Word of the Day : March 15, 2022
What It Means
Gregarious means “tending to associate with others of one’s kind” and “enjoying or tending to enjoy the company of others,” which makes it synonymous with social and sociable.
//The documentary is filmed inside the burrows of the gregarious prairie dogs.
//The new hire is quite outgoing and gregarious.
GREGARIOUS in Context
“The gregarious organizer of the Florida Renaissance Festival … is a 40-year Fort Lauderdale resident who turns 75 in April and sounds energized enough to slay any dragon who might drop by when the 30-year-old fair kicks off Saturday.” — Ben Crandell, The South Florida Sun-Sentinel, 3 Feb. 2022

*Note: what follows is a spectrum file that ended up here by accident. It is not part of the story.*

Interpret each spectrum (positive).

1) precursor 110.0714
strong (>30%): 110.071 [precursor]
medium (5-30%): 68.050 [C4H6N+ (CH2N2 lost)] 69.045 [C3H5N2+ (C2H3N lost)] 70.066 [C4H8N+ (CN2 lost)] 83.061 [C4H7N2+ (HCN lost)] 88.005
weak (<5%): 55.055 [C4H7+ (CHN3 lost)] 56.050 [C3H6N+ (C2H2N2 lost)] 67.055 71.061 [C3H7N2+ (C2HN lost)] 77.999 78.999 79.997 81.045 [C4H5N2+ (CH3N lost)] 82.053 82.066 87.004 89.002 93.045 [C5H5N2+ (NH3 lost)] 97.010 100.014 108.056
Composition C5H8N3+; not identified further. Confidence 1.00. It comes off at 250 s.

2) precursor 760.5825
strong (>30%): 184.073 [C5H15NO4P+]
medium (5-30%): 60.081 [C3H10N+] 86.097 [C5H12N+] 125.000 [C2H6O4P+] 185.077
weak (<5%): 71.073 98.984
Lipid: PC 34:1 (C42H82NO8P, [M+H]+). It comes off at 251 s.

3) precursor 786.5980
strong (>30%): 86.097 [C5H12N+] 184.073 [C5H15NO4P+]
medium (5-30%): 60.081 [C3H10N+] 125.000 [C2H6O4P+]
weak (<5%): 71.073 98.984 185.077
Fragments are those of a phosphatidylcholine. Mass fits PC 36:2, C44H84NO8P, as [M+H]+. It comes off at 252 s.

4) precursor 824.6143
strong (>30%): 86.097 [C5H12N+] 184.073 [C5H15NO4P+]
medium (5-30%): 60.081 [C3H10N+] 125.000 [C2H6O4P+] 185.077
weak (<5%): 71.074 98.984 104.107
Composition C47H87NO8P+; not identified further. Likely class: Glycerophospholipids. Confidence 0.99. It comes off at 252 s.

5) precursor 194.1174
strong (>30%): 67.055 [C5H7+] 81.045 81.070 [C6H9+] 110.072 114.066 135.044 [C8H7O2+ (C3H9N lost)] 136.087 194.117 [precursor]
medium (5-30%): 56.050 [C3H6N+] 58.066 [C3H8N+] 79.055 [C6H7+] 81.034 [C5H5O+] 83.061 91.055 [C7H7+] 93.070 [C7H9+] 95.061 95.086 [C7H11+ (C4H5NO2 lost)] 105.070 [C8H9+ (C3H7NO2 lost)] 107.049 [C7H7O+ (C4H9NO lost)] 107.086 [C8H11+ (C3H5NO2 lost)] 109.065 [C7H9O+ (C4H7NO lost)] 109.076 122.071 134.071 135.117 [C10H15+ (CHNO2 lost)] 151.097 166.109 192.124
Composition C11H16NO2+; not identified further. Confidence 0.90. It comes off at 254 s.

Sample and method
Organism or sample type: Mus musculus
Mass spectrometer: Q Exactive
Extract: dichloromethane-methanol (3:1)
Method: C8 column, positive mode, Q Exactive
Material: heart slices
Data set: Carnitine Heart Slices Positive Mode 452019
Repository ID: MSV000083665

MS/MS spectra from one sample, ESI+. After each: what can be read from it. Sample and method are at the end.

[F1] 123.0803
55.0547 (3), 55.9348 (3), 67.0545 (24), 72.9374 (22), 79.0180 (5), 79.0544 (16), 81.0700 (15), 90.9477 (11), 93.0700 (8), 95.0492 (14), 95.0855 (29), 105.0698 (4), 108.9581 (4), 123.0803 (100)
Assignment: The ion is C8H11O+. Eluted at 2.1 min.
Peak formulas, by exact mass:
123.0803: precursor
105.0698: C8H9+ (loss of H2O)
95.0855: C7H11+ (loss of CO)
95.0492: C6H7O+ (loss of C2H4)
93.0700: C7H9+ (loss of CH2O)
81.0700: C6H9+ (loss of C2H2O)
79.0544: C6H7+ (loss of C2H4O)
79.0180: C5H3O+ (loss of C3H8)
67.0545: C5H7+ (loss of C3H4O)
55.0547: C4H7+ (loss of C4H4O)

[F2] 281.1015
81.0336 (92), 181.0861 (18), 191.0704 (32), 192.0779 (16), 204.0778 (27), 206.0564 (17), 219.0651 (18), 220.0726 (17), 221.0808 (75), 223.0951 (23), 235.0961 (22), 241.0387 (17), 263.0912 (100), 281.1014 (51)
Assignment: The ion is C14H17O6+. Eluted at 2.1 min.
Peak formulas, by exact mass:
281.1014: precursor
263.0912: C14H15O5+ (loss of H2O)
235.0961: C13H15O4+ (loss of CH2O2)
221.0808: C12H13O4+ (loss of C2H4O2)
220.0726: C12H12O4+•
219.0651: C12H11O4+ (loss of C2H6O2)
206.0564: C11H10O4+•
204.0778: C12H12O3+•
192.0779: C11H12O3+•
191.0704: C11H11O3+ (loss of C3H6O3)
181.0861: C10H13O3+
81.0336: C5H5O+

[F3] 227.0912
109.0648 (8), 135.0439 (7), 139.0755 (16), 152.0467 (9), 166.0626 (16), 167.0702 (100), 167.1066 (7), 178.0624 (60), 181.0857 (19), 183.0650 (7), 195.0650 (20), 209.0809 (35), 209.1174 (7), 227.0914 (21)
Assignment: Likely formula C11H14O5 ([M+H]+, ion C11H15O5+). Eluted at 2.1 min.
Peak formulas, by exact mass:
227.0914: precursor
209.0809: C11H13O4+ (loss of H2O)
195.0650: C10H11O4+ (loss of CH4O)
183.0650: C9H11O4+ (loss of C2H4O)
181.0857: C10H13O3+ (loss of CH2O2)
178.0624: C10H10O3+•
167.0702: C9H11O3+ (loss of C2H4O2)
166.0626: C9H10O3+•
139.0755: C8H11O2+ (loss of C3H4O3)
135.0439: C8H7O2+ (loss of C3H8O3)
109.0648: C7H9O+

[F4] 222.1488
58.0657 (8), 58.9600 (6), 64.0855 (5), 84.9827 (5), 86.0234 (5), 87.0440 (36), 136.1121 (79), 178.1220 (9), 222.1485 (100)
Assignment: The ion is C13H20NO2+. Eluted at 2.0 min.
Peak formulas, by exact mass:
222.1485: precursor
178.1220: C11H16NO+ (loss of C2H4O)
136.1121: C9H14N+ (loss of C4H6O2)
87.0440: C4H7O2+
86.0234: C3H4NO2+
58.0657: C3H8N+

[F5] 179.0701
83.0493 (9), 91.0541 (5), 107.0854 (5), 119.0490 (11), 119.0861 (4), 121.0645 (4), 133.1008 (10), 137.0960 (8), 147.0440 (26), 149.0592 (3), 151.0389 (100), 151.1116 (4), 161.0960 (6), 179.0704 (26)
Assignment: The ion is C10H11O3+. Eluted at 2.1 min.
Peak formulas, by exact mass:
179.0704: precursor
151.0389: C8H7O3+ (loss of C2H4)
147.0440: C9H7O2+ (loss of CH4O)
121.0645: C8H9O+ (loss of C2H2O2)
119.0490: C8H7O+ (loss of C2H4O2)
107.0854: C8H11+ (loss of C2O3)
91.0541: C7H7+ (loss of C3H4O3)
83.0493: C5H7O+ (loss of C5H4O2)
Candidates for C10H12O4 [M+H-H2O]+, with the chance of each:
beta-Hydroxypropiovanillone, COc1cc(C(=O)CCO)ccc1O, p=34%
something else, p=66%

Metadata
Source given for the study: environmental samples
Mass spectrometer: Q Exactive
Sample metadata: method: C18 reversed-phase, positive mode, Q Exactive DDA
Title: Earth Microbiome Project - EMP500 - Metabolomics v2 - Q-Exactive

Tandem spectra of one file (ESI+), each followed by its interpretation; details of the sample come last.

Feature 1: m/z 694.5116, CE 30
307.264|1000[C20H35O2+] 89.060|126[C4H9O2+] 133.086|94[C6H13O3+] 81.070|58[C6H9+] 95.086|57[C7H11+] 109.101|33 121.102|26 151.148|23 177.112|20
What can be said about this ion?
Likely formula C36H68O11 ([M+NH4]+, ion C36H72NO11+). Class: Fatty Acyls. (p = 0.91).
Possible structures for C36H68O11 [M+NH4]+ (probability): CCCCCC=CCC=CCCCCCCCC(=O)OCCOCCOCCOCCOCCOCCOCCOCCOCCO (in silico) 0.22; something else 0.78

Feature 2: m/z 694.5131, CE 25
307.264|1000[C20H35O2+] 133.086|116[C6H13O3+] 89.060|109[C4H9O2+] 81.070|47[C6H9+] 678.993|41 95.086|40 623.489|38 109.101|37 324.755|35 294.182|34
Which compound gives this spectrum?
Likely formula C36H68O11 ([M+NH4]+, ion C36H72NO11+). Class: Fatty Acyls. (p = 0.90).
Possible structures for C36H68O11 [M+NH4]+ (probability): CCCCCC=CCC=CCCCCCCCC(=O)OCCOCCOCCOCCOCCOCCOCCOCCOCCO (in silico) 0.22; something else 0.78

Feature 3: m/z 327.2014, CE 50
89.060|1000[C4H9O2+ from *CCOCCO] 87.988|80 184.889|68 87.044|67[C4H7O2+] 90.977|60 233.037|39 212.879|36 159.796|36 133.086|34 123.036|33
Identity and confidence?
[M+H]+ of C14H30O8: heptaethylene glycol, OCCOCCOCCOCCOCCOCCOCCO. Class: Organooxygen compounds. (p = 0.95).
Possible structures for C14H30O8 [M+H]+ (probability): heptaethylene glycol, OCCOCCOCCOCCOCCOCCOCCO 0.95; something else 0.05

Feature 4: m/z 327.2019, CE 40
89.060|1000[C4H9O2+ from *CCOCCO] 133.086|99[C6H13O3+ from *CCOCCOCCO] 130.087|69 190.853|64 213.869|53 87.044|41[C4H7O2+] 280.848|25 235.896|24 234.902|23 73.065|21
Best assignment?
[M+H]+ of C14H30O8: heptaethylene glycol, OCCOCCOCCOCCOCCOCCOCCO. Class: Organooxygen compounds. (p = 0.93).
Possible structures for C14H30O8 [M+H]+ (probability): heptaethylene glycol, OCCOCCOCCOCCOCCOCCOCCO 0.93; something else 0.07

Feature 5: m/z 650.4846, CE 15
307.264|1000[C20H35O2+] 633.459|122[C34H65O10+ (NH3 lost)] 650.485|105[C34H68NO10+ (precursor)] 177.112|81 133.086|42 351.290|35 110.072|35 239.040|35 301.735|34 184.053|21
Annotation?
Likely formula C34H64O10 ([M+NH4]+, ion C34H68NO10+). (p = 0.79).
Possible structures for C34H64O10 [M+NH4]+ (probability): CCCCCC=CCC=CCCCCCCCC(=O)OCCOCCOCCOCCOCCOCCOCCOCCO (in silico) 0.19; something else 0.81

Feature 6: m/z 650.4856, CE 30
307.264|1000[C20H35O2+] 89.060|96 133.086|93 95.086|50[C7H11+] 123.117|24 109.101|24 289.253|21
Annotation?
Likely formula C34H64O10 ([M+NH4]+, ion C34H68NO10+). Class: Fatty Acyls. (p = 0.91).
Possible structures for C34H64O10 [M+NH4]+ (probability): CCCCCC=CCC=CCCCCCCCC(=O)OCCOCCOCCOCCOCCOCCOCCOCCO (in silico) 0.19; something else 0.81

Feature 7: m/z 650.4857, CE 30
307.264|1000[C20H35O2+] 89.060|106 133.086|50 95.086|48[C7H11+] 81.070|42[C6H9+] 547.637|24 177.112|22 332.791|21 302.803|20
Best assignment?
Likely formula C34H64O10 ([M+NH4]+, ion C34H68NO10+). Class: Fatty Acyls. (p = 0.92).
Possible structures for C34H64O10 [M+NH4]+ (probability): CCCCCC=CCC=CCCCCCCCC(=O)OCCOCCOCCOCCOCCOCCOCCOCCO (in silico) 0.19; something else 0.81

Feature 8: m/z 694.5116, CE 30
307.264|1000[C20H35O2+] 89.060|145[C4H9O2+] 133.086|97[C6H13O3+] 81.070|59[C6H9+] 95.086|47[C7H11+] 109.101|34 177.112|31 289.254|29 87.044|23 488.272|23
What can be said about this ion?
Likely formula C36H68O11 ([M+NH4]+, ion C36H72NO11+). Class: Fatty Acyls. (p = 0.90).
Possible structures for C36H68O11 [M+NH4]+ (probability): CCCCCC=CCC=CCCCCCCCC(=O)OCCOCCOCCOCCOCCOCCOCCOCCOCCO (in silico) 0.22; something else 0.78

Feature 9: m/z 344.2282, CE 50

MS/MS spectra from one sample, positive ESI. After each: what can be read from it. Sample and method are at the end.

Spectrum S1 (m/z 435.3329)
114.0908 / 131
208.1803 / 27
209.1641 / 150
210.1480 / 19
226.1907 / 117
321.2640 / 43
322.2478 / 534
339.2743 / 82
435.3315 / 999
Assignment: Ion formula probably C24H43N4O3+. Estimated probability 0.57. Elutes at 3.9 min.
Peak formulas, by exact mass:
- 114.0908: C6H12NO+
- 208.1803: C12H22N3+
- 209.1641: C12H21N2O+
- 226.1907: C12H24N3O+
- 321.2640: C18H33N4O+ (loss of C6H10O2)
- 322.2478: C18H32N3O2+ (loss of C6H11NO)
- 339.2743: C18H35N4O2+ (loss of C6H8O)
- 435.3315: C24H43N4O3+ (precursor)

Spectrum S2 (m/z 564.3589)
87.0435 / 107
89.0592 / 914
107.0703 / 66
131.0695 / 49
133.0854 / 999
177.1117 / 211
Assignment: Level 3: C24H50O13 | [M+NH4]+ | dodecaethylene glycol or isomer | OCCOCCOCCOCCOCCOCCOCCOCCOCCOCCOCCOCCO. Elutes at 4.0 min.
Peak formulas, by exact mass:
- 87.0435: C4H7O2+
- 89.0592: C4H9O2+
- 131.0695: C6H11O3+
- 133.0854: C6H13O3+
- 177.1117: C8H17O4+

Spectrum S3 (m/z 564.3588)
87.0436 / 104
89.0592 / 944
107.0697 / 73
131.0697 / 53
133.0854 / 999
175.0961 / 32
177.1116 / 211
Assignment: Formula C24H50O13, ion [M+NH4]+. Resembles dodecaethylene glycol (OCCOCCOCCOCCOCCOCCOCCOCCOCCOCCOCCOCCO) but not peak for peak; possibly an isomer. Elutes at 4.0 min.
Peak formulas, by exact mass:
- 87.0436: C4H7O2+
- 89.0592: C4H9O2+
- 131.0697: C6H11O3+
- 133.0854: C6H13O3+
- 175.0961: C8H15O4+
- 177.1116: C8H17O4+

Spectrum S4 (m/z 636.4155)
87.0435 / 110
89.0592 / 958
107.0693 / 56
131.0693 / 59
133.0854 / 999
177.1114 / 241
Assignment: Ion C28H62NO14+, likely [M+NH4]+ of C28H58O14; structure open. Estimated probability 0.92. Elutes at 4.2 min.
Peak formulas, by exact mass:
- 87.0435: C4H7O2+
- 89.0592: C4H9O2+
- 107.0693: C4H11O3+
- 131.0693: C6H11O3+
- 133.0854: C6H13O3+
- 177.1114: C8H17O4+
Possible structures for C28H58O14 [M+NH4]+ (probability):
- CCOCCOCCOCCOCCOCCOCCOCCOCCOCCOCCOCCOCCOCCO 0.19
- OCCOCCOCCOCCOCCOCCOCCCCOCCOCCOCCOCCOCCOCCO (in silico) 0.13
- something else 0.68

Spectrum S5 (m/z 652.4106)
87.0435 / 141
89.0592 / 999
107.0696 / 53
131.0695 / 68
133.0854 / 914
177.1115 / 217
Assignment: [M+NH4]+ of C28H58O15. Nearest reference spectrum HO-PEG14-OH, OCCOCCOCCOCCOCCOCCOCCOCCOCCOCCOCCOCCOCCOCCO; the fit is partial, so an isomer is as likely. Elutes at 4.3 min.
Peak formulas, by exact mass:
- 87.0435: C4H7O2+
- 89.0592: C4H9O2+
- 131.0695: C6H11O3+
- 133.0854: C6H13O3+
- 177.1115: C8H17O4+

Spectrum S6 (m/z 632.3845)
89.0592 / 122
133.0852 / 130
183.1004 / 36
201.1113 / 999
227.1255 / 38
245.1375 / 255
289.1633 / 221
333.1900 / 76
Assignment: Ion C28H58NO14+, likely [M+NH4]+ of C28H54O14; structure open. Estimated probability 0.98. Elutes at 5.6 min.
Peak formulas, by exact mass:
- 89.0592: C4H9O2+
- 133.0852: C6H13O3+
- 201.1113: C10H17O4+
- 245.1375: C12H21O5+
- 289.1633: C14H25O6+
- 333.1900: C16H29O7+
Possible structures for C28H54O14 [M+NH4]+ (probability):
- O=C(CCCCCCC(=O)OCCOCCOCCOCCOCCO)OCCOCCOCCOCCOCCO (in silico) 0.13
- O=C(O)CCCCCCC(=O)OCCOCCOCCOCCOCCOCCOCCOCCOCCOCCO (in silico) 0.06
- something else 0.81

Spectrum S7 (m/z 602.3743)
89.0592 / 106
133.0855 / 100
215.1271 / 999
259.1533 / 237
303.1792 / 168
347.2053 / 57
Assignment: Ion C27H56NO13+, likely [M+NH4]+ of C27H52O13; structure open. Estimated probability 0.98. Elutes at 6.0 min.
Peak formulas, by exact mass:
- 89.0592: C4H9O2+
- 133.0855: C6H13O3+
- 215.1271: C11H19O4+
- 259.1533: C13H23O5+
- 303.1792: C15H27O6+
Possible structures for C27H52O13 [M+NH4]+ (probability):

Did You Know?
When you’re one of the herd, it’s tough to avoid being social. The origin of gregarious is from the Latin noun grex, meaning “herd” or “flock.” When it first began appearing in English texts in the 17th century, gregarious was applied mainly to animals, but by the 18th century it was being used for social human beings as well.